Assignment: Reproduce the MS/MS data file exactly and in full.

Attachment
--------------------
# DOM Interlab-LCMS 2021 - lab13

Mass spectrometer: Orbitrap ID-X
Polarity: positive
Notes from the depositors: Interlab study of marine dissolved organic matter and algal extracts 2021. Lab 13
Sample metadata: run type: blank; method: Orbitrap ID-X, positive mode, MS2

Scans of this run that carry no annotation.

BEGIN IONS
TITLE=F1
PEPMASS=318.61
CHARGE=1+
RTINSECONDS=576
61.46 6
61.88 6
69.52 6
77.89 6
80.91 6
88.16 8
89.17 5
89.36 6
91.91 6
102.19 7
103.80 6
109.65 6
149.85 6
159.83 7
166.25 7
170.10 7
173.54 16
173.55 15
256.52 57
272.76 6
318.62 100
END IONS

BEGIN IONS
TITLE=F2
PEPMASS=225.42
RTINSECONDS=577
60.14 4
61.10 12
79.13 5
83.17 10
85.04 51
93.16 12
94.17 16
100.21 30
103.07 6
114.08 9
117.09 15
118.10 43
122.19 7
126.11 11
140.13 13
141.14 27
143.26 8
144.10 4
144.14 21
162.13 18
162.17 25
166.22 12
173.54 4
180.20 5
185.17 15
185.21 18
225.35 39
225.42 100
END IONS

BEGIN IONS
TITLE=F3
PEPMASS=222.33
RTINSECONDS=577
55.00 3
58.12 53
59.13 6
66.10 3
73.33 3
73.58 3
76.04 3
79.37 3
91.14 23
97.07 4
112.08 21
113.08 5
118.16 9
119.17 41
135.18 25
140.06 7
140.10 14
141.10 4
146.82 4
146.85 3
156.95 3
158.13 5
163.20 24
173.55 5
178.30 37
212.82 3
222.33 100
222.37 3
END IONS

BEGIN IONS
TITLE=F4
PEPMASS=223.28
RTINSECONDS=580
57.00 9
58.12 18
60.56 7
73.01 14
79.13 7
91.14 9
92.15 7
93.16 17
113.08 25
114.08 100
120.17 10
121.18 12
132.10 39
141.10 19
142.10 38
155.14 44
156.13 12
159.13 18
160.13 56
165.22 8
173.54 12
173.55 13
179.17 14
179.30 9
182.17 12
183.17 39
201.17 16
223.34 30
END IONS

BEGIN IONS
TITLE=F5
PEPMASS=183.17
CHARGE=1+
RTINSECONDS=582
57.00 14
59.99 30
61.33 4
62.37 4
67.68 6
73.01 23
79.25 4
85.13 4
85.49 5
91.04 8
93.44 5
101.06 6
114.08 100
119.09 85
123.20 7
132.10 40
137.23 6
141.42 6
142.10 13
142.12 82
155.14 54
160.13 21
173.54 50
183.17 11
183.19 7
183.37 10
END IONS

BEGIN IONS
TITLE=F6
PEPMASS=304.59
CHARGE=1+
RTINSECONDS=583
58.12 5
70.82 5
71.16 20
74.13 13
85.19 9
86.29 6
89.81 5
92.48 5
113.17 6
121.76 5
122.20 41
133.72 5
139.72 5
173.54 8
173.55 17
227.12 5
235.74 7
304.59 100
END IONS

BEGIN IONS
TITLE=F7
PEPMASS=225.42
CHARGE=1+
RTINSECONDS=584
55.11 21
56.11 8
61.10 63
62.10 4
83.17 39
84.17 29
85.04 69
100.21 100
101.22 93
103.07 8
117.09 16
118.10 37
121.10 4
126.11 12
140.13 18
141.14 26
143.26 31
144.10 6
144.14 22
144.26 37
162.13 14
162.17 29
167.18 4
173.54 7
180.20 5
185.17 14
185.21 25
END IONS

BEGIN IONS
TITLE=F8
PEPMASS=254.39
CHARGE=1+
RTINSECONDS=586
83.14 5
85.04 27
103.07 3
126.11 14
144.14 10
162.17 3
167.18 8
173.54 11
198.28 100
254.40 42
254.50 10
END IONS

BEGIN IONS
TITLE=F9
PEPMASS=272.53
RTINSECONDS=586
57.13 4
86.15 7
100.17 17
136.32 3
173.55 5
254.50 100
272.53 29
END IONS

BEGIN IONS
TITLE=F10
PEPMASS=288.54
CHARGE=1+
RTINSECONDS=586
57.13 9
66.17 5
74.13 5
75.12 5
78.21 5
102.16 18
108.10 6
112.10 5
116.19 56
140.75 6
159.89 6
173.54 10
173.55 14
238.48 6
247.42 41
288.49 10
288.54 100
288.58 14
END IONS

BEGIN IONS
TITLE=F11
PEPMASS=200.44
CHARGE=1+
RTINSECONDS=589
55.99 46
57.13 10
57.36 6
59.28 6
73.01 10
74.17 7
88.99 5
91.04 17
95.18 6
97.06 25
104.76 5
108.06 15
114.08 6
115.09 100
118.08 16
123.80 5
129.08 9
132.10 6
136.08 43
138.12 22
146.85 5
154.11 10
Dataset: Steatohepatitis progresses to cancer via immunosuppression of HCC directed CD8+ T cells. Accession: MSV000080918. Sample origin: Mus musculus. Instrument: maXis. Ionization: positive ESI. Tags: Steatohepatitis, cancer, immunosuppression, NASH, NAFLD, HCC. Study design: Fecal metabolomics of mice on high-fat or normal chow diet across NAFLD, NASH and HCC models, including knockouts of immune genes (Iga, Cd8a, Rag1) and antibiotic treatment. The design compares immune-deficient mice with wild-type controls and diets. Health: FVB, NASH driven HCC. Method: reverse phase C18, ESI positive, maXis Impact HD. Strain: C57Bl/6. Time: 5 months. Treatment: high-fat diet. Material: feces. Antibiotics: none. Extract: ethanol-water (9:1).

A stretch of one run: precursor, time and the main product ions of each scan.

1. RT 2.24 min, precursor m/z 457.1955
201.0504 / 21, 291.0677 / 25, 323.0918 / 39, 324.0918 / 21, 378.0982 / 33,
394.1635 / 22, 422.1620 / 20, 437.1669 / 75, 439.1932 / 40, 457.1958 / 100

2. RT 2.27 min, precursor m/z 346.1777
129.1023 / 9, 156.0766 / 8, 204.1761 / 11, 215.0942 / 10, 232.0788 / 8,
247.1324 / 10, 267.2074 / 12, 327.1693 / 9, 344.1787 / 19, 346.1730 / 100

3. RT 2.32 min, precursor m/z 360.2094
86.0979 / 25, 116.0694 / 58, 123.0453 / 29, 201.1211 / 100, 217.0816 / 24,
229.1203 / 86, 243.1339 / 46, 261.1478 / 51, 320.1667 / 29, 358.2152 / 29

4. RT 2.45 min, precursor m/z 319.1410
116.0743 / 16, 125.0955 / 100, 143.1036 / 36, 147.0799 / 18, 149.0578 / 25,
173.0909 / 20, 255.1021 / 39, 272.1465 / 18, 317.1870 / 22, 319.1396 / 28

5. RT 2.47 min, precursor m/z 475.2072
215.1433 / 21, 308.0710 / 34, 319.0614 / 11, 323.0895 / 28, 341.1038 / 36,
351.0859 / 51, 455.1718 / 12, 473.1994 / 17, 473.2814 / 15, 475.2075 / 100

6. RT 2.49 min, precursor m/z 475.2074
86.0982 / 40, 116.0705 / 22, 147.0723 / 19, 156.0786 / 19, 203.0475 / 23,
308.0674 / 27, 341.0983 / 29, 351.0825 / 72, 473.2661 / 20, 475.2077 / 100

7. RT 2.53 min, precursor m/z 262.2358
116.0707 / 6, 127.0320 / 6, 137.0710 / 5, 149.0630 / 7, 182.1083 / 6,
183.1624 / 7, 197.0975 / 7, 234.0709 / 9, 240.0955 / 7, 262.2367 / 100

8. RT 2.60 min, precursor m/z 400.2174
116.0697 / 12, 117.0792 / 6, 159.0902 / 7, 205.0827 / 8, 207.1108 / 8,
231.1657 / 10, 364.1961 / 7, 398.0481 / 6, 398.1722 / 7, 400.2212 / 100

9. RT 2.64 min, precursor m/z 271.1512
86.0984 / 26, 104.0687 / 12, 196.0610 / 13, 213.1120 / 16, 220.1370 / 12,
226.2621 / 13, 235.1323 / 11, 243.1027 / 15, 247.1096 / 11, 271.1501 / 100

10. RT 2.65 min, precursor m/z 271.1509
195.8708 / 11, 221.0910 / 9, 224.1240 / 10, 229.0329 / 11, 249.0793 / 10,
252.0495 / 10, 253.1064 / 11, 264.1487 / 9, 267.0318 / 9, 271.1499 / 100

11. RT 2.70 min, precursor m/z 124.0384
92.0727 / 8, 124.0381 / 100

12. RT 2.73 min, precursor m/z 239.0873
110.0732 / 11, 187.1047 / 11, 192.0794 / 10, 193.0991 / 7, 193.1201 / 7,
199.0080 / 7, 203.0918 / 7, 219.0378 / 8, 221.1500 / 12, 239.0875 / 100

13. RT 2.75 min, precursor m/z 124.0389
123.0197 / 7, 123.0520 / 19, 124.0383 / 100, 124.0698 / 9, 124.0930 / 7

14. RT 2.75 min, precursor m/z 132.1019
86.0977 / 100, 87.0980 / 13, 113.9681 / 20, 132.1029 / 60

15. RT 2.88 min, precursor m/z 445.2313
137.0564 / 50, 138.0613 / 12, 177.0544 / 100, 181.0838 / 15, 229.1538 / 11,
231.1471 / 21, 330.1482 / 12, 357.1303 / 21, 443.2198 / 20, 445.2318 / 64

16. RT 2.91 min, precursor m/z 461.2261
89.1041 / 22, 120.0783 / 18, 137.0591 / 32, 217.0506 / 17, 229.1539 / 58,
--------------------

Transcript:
# DOM Interlab-LCMS 2021 - lab13

Mass spectrometer: Orbitrap ID-X
Polarity: positive
Notes from the depositors: Interlab study of marine dissolved organic matter and algal extracts 2021. Lab 13
Sample metadata: run type: blank; method: Orbitrap ID-X, positive mode, MS2

Scans of this run that carry no annotation.

BEGIN IONS
TITLE=F1
PEPMASS=318.61
CHARGE=1+
RTINSECONDS=576
61.46 6
61.88 6
69.52 6
77.89 6
80.91 6
88.16 8
89.17 5
89.36 6
91.91 6
102.19 7
103.80 6
109.65 6
149.85 6
159.83 7
166.25 7
170.10 7
173.54 16
173.55 15
256.52 57
272.76 6
318.62 100
END IONS

BEGIN IONS
TITLE=F2
PEPMASS=225.42
RTINSECONDS=577
60.14 4
61.10 12
79.13 5
83.17 10
85.04 51
93.16 12
94.17 16
100.21 30
103.07 6
114.08 9
117.09 15
118.10 43
122.19 7
126.11 11
140.13 13
141.14 27
143.26 8
144.10 4
144.14 21
162.13 18
162.17 25
166.22 12
173.54 4
180.20 5
185.17 15
185.21 18
225.35 39
225.42 100
END IONS

BEGIN IONS
TITLE=F3
PEPMASS=222.33
RTINSECONDS=577
55.00 3
58.12 53
59.13 6
66.10 3
73.33 3
73.58 3
76.04 3
79.37 3
91.14 23
97.07 4
112.08 21
113.08 5
118.16 9
119.17 41
135.18 25
140.06 7
140.10 14
141.10 4
146.82 4
146.85 3
156.95 3
158.13 5
163.20 24
173.55 5
178.30 37
212.82 3
222.33 100
222.37 3
END IONS

BEGIN IONS
TITLE=F4
PEPMASS=223.28
RTINSECONDS=580
57.00 9
58.12 18
60.56 7
73.01 14
79.13 7
91.14 9
92.15 7
93.16 17
113.08 25
114.08 100
120.17 10
121.18 12
132.10 39
141.10 19
142.10 38
155.14 44
156.13 12
159.13 18
160.13 56
165.22 8
173.54 12
173.55 13
179.17 14
179.30 9
182.17 12
183.17 39
201.17 16
223.34 30
END IONS

BEGIN IONS
TITLE=F5
PEPMASS=183.17
CHARGE=1+
RTINSECONDS=582
57.00 14
59.99 30
61.33 4
62.37 4
67.68 6
73.01 23
79.25 4
85.13 4
85.49 5
91.04 8
93.44 5
101.06 6
114.08 100
119.09 85
123.20 7
132.10 40
137.23 6
141.42 6
142.10 13
142.12 82
155.14 54
160.13 21
173.54 50
183.17 11
183.19 7
183.37 10
END IONS

BEGIN IONS
TITLE=F6
PEPMASS=304.59
CHARGE=1+
RTINSECONDS=583
58.12 5
70.82 5
71.16 20
74.13 13
85.19 9
86.29 6
89.81 5
92.48 5
113.17 6
121.76 5
122.20 41
133.72 5
139.72 5
173.54 8
173.55 17
227.12 5
235.74 7
304.59 100
END IONS

BEGIN IONS
TITLE=F7
PEPMASS=225.42
CHARGE=1+
RTINSECONDS=584
55.11 21
56.11 8
61.10 63
62.10 4
83.17 39
84.17 29
85.04 69
100.21 100
101.22 93
103.07 8
117.09 16
118.10 37
121.10 4
126.11 12
140.13 18
141.14 26
143.26 31
144.10 6
144.14 22
144.26 37
162.13 14
162.17 29
167.18 4
173.54 7
180.20 5
185.17 14
185.21 25
END IONS

BEGIN IONS
TITLE=F8
PEPMASS=254.39
CHARGE=1+
RTINSECONDS=586
83.14 5
85.04 27
103.07 3
126.11 14
144.14 10
162.17 3
167.18 8
173.54 11
198.28 100
254.40 42
254.50 10
END IONS

BEGIN IONS
TITLE=F9
PEPMASS=272.53
RTINSECONDS=586
57.13 4
86.15 7
100.17 17
136.32 3
173.55 5
254.50 100
272.53 29
END IONS

BEGIN IONS
TITLE=F10
PEPMASS=288.54
CHARGE=1+
RTINSECONDS=586
57.13 9
66.17 5
74.13 5
75.12 5
78.21 5
102.16 18
108.10 6
112.10 5
116.19 56
140.75 6
159.89 6
173.54 10
173.55 14
238.48 6
247.42 41
288.49 10
288.54 100
288.58 14
END IONS

BEGIN IONS
TITLE=F11
PEPMASS=200.44
CHARGE=1+
RTINSECONDS=589
55.99 46
57.13 10
57.36 6
59.28 6
73.01 10
74.17 7
88.99 5
91.04 17
95.18 6
97.06 25
104.76 5
108.06 15
114.08 6
115.09 100
118.08 16
123.80 5
129.08 9
132.10 6
136.08 43
138.12 22
146.85 5
154.11 10
Dataset: Steatohepatitis progresses to cancer via immunosuppression of HCC directed CD8+ T cells. Accession: MSV000080918. Sample origin: Mus musculus. Instrument: maXis. Ionization: positive ESI. Tags: Steatohepatitis, cancer, immunosuppression, NASH, NAFLD, HCC. Study design: Fecal metabolomics of mice on high-fat or normal chow diet across NAFLD, NASH and HCC models, including knockouts of immune genes (Iga, Cd8a, Rag1) and antibiotic treatment. The design compares immune-deficient mice with wild-type controls and diets. Health: FVB, NASH driven HCC. Method: reverse phase C18, ESI positive, maXis Impact HD. Strain: C57Bl/6. Time: 5 months. Treatment: high-fat diet. Material: feces. Antibiotics: none. Extract: ethanol-water (9:1).

A stretch of one run: precursor, time and the main product ions of each scan.

1. RT 2.24 min, precursor m/z 457.1955
201.0504 / 21, 291.0677 / 25, 323.0918 / 39, 324.0918 / 21, 378.0982 / 33,
394.1635 / 22, 422.1620 / 20, 437.1669 / 75, 439.1932 / 40, 457.1958 / 100

2. RT 2.27 min, precursor m/z 346.1777
129.1023 / 9, 156.0766 / 8, 204.1761 / 11, 215.0942 / 10, 232.0788 / 8,
247.1324 / 10, 267.2074 / 12, 327.1693 / 9, 344.1787 / 19, 346.1730 / 100

3. RT 2.32 min, precursor m/z 360.2094
86.0979 / 25, 116.0694 / 58, 123.0453 / 29, 201.1211 / 100, 217.0816 / 24,
229.1203 / 86, 243.1339 / 46, 261.1478 / 51, 320.1667 / 29, 358.2152 / 29

4. RT 2.45 min, precursor m/z 319.1410
116.0743 / 16, 125.0955 / 100, 143.1036 / 36, 147.0799 / 18, 149.0578 / 25,
173.0909 / 20, 255.1021 / 39, 272.1465 / 18, 317.1870 / 22, 319.1396 / 28

5. RT 2.47 min, precursor m/z 475.2072
215.1433 / 21, 308.0710 / 34, 319.0614 / 11, 323.0895 / 28, 341.1038 / 36,
351.0859 / 51, 455.1718 / 12, 473.1994 / 17, 473.2814 / 15, 475.2075 / 100

6. RT 2.49 min, precursor m/z 475.2074
86.0982 / 40, 116.0705 / 22, 147.0723 / 19, 156.0786 / 19, 203.0475 / 23,
308.0674 / 27, 341.0983 / 29, 351.0825 / 72, 473.2661 / 20, 475.2077 / 100

7. RT 2.53 min, precursor m/z 262.2358
116.0707 / 6, 127.0320 / 6, 137.0710 / 5, 149.0630 / 7, 182.1083 / 6,
183.1624 / 7, 197.0975 / 7, 234.0709 / 9, 240.0955 / 7, 262.2367 / 100

8. RT 2.60 min, precursor m/z 400.2174
116.0697 / 12, 117.0792 / 6, 159.0902 / 7, 205.0827 / 8, 207.1108 / 8,
231.1657 / 10, 364.1961 / 7, 398.0481 / 6, 398.1722 / 7, 400.2212 / 100

9. RT 2.64 min, precursor m/z 271.1512
86.0984 / 26, 104.0687 / 12, 196.0610 / 13, 213.1120 / 16, 220.1370 / 12,
226.2621 / 13, 235.1323 / 11, 243.1027 / 15, 247.1096 / 11, 271.1501 / 100

10. RT 2.65 min, precursor m/z 271.1509
195.8708 / 11, 221.0910 / 9, 224.1240 / 10, 229.0329 / 11, 249.0793 / 10,
252.0495 / 10, 253.1064 / 11, 264.1487 / 9, 267.0318 / 9, 271.1499 / 100

11. RT 2.70 min, precursor m/z 124.0384
92.0727 / 8, 124.0381 / 100

12. RT 2.73 min, precursor m/z 239.0873
110.0732 / 11, 187.1047 / 11, 192.0794 / 10, 193.0991 / 7, 193.1201 / 7,
199.0080 / 7, 203.0918 / 7, 219.0378 / 8, 221.1500 / 12, 239.0875 / 100

13. RT 2.75 min, precursor m/z 124.0389
123.0197 / 7, 123.0520 / 19, 124.0383 / 100, 124.0698 / 9, 124.0930 / 7

14. RT 2.75 min, precursor m/z 132.1019
86.0977 / 100, 87.0980 / 13, 113.9681 / 20, 132.1029 / 60

15. RT 2.88 min, precursor m/z 445.2313
137.0564 / 50, 138.0613 / 12, 177.0544 / 100, 181.0838 / 15, 229.1538 / 11,
231.1471 / 21, 330.1482 / 12, 357.1303 / 21, 443.2198 / 20, 445.2318 / 64

16. RT 2.91 min, precursor m/z 461.2261
89.1041 / 22, 120.0783 / 18, 137.0591 / 32, 217.0506 / 17, 229.1539 / 58,